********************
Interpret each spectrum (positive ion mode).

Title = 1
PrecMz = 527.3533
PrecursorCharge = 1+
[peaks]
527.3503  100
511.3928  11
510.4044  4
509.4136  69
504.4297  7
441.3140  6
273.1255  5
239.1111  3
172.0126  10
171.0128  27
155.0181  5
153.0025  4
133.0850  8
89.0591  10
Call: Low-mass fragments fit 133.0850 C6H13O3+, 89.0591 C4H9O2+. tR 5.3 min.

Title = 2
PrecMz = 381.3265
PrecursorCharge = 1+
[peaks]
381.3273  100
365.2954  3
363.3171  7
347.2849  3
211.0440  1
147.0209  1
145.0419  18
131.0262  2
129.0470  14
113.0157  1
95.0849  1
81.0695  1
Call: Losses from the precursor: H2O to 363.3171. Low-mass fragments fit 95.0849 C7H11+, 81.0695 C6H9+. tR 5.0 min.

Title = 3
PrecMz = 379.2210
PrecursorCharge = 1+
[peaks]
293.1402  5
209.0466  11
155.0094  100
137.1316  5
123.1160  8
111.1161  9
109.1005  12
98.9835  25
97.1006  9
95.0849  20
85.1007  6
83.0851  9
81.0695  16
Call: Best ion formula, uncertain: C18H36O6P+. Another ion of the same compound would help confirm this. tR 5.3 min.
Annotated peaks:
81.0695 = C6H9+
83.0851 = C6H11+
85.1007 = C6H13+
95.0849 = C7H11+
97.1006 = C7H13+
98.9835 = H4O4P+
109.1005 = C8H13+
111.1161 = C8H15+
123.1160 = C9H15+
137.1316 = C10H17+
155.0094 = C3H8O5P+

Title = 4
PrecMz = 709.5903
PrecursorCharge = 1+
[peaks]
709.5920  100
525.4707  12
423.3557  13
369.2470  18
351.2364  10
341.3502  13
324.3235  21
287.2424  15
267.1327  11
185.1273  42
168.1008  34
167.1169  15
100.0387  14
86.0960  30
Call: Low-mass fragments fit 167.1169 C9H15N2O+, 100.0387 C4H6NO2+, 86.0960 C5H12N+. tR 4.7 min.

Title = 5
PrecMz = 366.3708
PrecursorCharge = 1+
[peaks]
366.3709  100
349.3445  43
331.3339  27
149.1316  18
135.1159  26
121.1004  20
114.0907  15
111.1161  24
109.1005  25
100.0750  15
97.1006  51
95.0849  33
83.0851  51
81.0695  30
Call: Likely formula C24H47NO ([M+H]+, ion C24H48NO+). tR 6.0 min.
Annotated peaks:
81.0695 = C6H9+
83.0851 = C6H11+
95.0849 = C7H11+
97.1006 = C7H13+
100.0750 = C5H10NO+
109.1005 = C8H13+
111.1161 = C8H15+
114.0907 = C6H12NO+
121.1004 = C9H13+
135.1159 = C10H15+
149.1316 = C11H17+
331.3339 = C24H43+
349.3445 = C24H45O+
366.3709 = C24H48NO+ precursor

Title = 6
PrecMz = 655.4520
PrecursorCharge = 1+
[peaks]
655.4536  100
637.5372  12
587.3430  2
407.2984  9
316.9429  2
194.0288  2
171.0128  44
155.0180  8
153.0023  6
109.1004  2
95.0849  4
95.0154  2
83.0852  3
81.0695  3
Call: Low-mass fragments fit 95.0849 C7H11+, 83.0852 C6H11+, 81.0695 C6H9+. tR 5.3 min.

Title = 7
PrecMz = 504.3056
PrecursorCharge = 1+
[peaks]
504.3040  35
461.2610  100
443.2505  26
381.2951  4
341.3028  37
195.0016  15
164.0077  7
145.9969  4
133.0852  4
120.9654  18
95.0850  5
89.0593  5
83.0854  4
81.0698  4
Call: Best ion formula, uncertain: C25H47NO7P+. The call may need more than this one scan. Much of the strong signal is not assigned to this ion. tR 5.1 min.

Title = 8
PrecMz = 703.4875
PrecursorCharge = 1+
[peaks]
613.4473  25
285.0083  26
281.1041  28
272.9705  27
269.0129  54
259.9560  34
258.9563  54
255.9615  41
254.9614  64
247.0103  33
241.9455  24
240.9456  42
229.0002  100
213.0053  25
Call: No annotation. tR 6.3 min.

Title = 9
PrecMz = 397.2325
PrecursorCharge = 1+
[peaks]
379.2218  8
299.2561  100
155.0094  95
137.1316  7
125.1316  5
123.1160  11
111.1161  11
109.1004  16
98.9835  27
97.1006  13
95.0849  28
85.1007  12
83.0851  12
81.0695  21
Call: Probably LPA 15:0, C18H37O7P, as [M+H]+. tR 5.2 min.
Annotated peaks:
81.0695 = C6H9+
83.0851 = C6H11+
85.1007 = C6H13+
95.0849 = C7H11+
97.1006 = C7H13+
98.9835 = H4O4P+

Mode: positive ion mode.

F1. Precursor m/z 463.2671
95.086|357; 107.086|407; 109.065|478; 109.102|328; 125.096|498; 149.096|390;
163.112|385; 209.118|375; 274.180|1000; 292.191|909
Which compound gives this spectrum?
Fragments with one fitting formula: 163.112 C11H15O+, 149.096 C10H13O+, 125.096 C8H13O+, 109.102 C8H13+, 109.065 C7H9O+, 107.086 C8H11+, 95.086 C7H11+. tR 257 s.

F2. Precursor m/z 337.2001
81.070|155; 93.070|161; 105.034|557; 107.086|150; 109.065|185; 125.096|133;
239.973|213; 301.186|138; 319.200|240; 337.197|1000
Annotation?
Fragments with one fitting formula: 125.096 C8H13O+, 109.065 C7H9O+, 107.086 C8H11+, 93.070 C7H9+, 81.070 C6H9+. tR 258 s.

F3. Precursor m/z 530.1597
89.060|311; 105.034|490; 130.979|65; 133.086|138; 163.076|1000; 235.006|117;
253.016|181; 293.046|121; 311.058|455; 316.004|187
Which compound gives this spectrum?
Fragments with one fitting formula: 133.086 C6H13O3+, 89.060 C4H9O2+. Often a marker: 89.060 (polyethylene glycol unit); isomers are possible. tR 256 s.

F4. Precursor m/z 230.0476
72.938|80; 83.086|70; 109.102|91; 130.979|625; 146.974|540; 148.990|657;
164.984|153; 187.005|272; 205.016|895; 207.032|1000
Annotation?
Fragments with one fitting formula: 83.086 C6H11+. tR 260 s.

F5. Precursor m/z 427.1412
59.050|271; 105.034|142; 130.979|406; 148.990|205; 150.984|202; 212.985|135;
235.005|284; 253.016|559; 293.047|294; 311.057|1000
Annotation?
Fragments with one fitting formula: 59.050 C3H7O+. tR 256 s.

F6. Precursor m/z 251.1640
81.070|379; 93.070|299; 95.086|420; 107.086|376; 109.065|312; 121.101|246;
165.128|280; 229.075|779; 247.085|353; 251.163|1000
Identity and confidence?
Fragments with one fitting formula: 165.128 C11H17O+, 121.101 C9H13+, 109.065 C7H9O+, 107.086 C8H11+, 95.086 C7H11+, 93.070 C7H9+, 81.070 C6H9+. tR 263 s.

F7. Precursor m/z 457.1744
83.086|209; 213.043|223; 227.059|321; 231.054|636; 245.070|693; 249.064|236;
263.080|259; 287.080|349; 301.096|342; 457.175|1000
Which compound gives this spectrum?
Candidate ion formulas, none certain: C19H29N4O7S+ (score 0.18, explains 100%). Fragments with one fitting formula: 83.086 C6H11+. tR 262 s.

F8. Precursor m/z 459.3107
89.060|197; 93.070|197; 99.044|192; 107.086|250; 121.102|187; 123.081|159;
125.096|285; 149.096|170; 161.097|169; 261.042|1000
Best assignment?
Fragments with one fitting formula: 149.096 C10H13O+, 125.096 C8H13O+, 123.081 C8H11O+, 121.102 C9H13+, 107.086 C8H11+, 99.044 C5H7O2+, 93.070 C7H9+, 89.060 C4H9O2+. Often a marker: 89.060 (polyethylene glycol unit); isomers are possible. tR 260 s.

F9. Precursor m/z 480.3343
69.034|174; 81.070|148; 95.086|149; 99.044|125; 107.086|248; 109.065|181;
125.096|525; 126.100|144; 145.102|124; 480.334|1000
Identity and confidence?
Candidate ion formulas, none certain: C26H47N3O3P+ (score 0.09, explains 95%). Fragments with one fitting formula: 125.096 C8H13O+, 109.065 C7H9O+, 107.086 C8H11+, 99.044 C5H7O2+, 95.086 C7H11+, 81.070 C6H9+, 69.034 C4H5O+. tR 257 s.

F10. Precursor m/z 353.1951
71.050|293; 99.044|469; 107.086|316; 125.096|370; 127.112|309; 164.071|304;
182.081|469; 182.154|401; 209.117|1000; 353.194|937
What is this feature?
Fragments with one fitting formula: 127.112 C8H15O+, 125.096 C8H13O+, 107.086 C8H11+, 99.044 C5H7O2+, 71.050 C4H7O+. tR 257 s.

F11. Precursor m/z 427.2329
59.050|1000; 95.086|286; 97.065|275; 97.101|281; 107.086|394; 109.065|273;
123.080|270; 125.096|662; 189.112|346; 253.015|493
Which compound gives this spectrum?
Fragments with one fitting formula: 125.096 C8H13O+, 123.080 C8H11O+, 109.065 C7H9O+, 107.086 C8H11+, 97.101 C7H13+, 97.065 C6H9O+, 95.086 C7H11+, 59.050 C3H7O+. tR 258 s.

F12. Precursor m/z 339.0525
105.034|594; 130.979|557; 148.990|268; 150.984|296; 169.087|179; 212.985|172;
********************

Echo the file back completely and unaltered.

Interpret each spectrum (positive ion mode).

Title = 1
PrecMz = 527.3533
PrecursorCharge = 1+
[peaks]
527.3503  100
511.3928  11
510.4044  4
509.4136  69
504.4297  7
441.3140  6
273.1255  5
239.1111  3
172.0126  10
171.0128  27
155.0181  5
153.0025  4
133.0850  8
89.0591  10
Call: Low-mass fragments fit 133.0850 C6H13O3+, 89.0591 C4H9O2+. tR 5.3 min.

Title = 2
PrecMz = 381.3265
PrecursorCharge = 1+
[peaks]
381.3273  100
365.2954  3
363.3171  7
347.2849  3
211.0440  1
147.0209  1
145.0419  18
131.0262  2
129.0470  14
113.0157  1
95.0849  1
81.0695  1
Call: Losses from the precursor: H2O to 363.3171. Low-mass fragments fit 95.0849 C7H11+, 81.0695 C6H9+. tR 5.0 min.

Title = 3
PrecMz = 379.2210
PrecursorCharge = 1+
[peaks]
293.1402  5
209.0466  11
155.0094  100
137.1316  5
123.1160  8
111.1161  9
109.1005  12
98.9835  25
97.1006  9
95.0849  20
85.1007  6
83.0851  9
81.0695  16
Call: Best ion formula, uncertain: C18H36O6P+. Another ion of the same compound would help confirm this. tR 5.3 min.
Annotated peaks:
81.0695 = C6H9+
83.0851 = C6H11+
85.1007 = C6H13+
95.0849 = C7H11+
97.1006 = C7H13+
98.9835 = H4O4P+
109.1005 = C8H13+
111.1161 = C8H15+
123.1160 = C9H15+
137.1316 = C10H17+
155.0094 = C3H8O5P+

Title = 4
PrecMz = 709.5903
PrecursorCharge = 1+
[peaks]
709.5920  100
525.4707  12
423.3557  13
369.2470  18
351.2364  10
341.3502  13
324.3235  21
287.2424  15
267.1327  11
185.1273  42
168.1008  34
167.1169  15
100.0387  14
86.0960  30
Call: Low-mass fragments fit 167.1169 C9H15N2O+, 100.0387 C4H6NO2+, 86.0960 C5H12N+. tR 4.7 min.

Title = 5
PrecMz = 366.3708
PrecursorCharge = 1+
[peaks]
366.3709  100
349.3445  43
331.3339  27
149.1316  18
135.1159  26
121.1004  20
114.0907  15
111.1161  24
109.1005  25
100.0750  15
97.1006  51
95.0849  33
83.0851  51
81.0695  30
Call: Likely formula C24H47NO ([M+H]+, ion C24H48NO+). tR 6.0 min.
Annotated peaks:
81.0695 = C6H9+
83.0851 = C6H11+
95.0849 = C7H11+
97.1006 = C7H13+
100.0750 = C5H10NO+
109.1005 = C8H13+
111.1161 = C8H15+
114.0907 = C6H12NO+
121.1004 = C9H13+
135.1159 = C10H15+
149.1316 = C11H17+
331.3339 = C24H43+
349.3445 = C24H45O+
366.3709 = C24H48NO+ precursor

Title = 6
PrecMz = 655.4520
PrecursorCharge = 1+
[peaks]
655.4536  100
637.5372  12
587.3430  2
407.2984  9
316.9429  2
194.0288  2
171.0128  44
155.0180  8
153.0023  6
109.1004  2
95.0849  4
95.0154  2
83.0852  3
81.0695  3
Call: Low-mass fragments fit 95.0849 C7H11+, 83.0852 C6H11+, 81.0695 C6H9+. tR 5.3 min.

Title = 7
PrecMz = 504.3056
PrecursorCharge = 1+
[peaks]
504.3040  35
461.2610  100
443.2505  26
381.2951  4
341.3028  37
195.0016  15
164.0077  7
145.9969  4
133.0852  4
120.9654  18
95.0850  5
89.0593  5
83.0854  4
81.0698  4
Call: Best ion formula, uncertain: C25H47NO7P+. The call may need more than this one scan. Much of the strong signal is not assigned to this ion. tR 5.1 min.

Title = 8
PrecMz = 703.4875
PrecursorCharge = 1+
[peaks]
613.4473  25
285.0083  26
281.1041  28
272.9705  27
269.0129  54
259.9560  34
258.9563  54
255.9615  41
254.9614  64
247.0103  33
241.9455  24
240.9456  42
229.0002  100
213.0053  25
Call: No annotation. tR 6.3 min.

Title = 9
PrecMz = 397.2325
PrecursorCharge = 1+
[peaks]
379.2218  8
299.2561  100
155.0094  95
137.1316  7
125.1316  5
123.1160  11
111.1161  11
109.1004  16
98.9835  27
97.1006  13
95.0849  28
85.1007  12
83.0851  12
81.0695  21
Call: Probably LPA 15:0, C18H37O7P, as [M+H]+. tR 5.2 min.
Annotated peaks:
81.0695 = C6H9+
83.0851 = C6H11+
85.1007 = C6H13+
95.0849 = C7H11+
97.1006 = C7H13+
98.9835 = H4O4P+

Mode: positive ion mode.

F1. Precursor m/z 463.2671
95.086|357; 107.086|407; 109.065|478; 109.102|328; 125.096|498; 149.096|390;
163.112|385; 209.118|375; 274.180|1000; 292.191|909
Which compound gives this spectrum?
Fragments with one fitting formula: 163.112 C11H15O+, 149.096 C10H13O+, 125.096 C8H13O+, 109.102 C8H13+, 109.065 C7H9O+, 107.086 C8H11+, 95.086 C7H11+. tR 257 s.

F2. Precursor m/z 337.2001
81.070|155; 93.070|161; 105.034|557; 107.086|150; 109.065|185; 125.096|133;
239.973|213; 301.186|138; 319.200|240; 337.197|1000
Annotation?
Fragments with one fitting formula: 125.096 C8H13O+, 109.065 C7H9O+, 107.086 C8H11+, 93.070 C7H9+, 81.070 C6H9+. tR 258 s.

F3. Precursor m/z 530.1597
89.060|311; 105.034|490; 130.979|65; 133.086|138; 163.076|1000; 235.006|117;
253.016|181; 293.046|121; 311.058|455; 316.004|187
Which compound gives this spectrum?
Fragments with one fitting formula: 133.086 C6H13O3+, 89.060 C4H9O2+. Often a marker: 89.060 (polyethylene glycol unit); isomers are possible. tR 256 s.

F4. Precursor m/z 230.0476
72.938|80; 83.086|70; 109.102|91; 130.979|625; 146.974|540; 148.990|657;
164.984|153; 187.005|272; 205.016|895; 207.032|1000
Annotation?
Fragments with one fitting formula: 83.086 C6H11+. tR 260 s.

F5. Precursor m/z 427.1412
59.050|271; 105.034|142; 130.979|406; 148.990|205; 150.984|202; 212.985|135;
235.005|284; 253.016|559; 293.047|294; 311.057|1000
Annotation?
Fragments with one fitting formula: 59.050 C3H7O+. tR 256 s.

F6. Precursor m/z 251.1640
81.070|379; 93.070|299; 95.086|420; 107.086|376; 109.065|312; 121.101|246;
165.128|280; 229.075|779; 247.085|353; 251.163|1000
Identity and confidence?
Fragments with one fitting formula: 165.128 C11H17O+, 121.101 C9H13+, 109.065 C7H9O+, 107.086 C8H11+, 95.086 C7H11+, 93.070 C7H9+, 81.070 C6H9+. tR 263 s.

F7. Precursor m/z 457.1744
83.086|209; 213.043|223; 227.059|321; 231.054|636; 245.070|693; 249.064|236;
263.080|259; 287.080|349; 301.096|342; 457.175|1000
Which compound gives this spectrum?
Candidate ion formulas, none certain: C19H29N4O7S+ (score 0.18, explains 100%). Fragments with one fitting formula: 83.086 C6H11+. tR 262 s.

F8. Precursor m/z 459.3107
89.060|197; 93.070|197; 99.044|192; 107.086|250; 121.102|187; 123.081|159;
125.096|285; 149.096|170; 161.097|169; 261.042|1000
Best assignment?
Fragments with one fitting formula: 149.096 C10H13O+, 125.096 C8H13O+, 123.081 C8H11O+, 121.102 C9H13+, 107.086 C8H11+, 99.044 C5H7O2+, 93.070 C7H9+, 89.060 C4H9O2+. Often a marker: 89.060 (polyethylene glycol unit); isomers are possible. tR 260 s.

F9. Precursor m/z 480.3343
69.034|174; 81.070|148; 95.086|149; 99.044|125; 107.086|248; 109.065|181;
125.096|525; 126.100|144; 145.102|124; 480.334|1000
Identity and confidence?
Candidate ion formulas, none certain: C26H47N3O3P+ (score 0.09, explains 95%). Fragments with one fitting formula: 125.096 C8H13O+, 109.065 C7H9O+, 107.086 C8H11+, 99.044 C5H7O2+, 95.086 C7H11+, 81.070 C6H9+, 69.034 C4H5O+. tR 257 s.

F10. Precursor m/z 353.1951
71.050|293; 99.044|469; 107.086|316; 125.096|370; 127.112|309; 164.071|304;
182.081|469; 182.154|401; 209.117|1000; 353.194|937
What is this feature?
Fragments with one fitting formula: 127.112 C8H15O+, 125.096 C8H13O+, 107.086 C8H11+, 99.044 C5H7O2+, 71.050 C4H7O+. tR 257 s.

F11. Precursor m/z 427.2329
59.050|1000; 95.086|286; 97.065|275; 97.101|281; 107.086|394; 109.065|273;
123.080|270; 125.096|662; 189.112|346; 253.015|493
Which compound gives this spectrum?
Fragments with one fitting formula: 125.096 C8H13O+, 123.080 C8H11O+, 109.065 C7H9O+, 107.086 C8H11+, 97.101 C7H13+, 97.065 C6H9O+, 95.086 C7H11+, 59.050 C3H7O+. tR 258 s.

F12. Precursor m/z 339.0525
105.034|594; 130.979|557; 148.990|268; 150.984|296; 169.087|179; 212.985|172;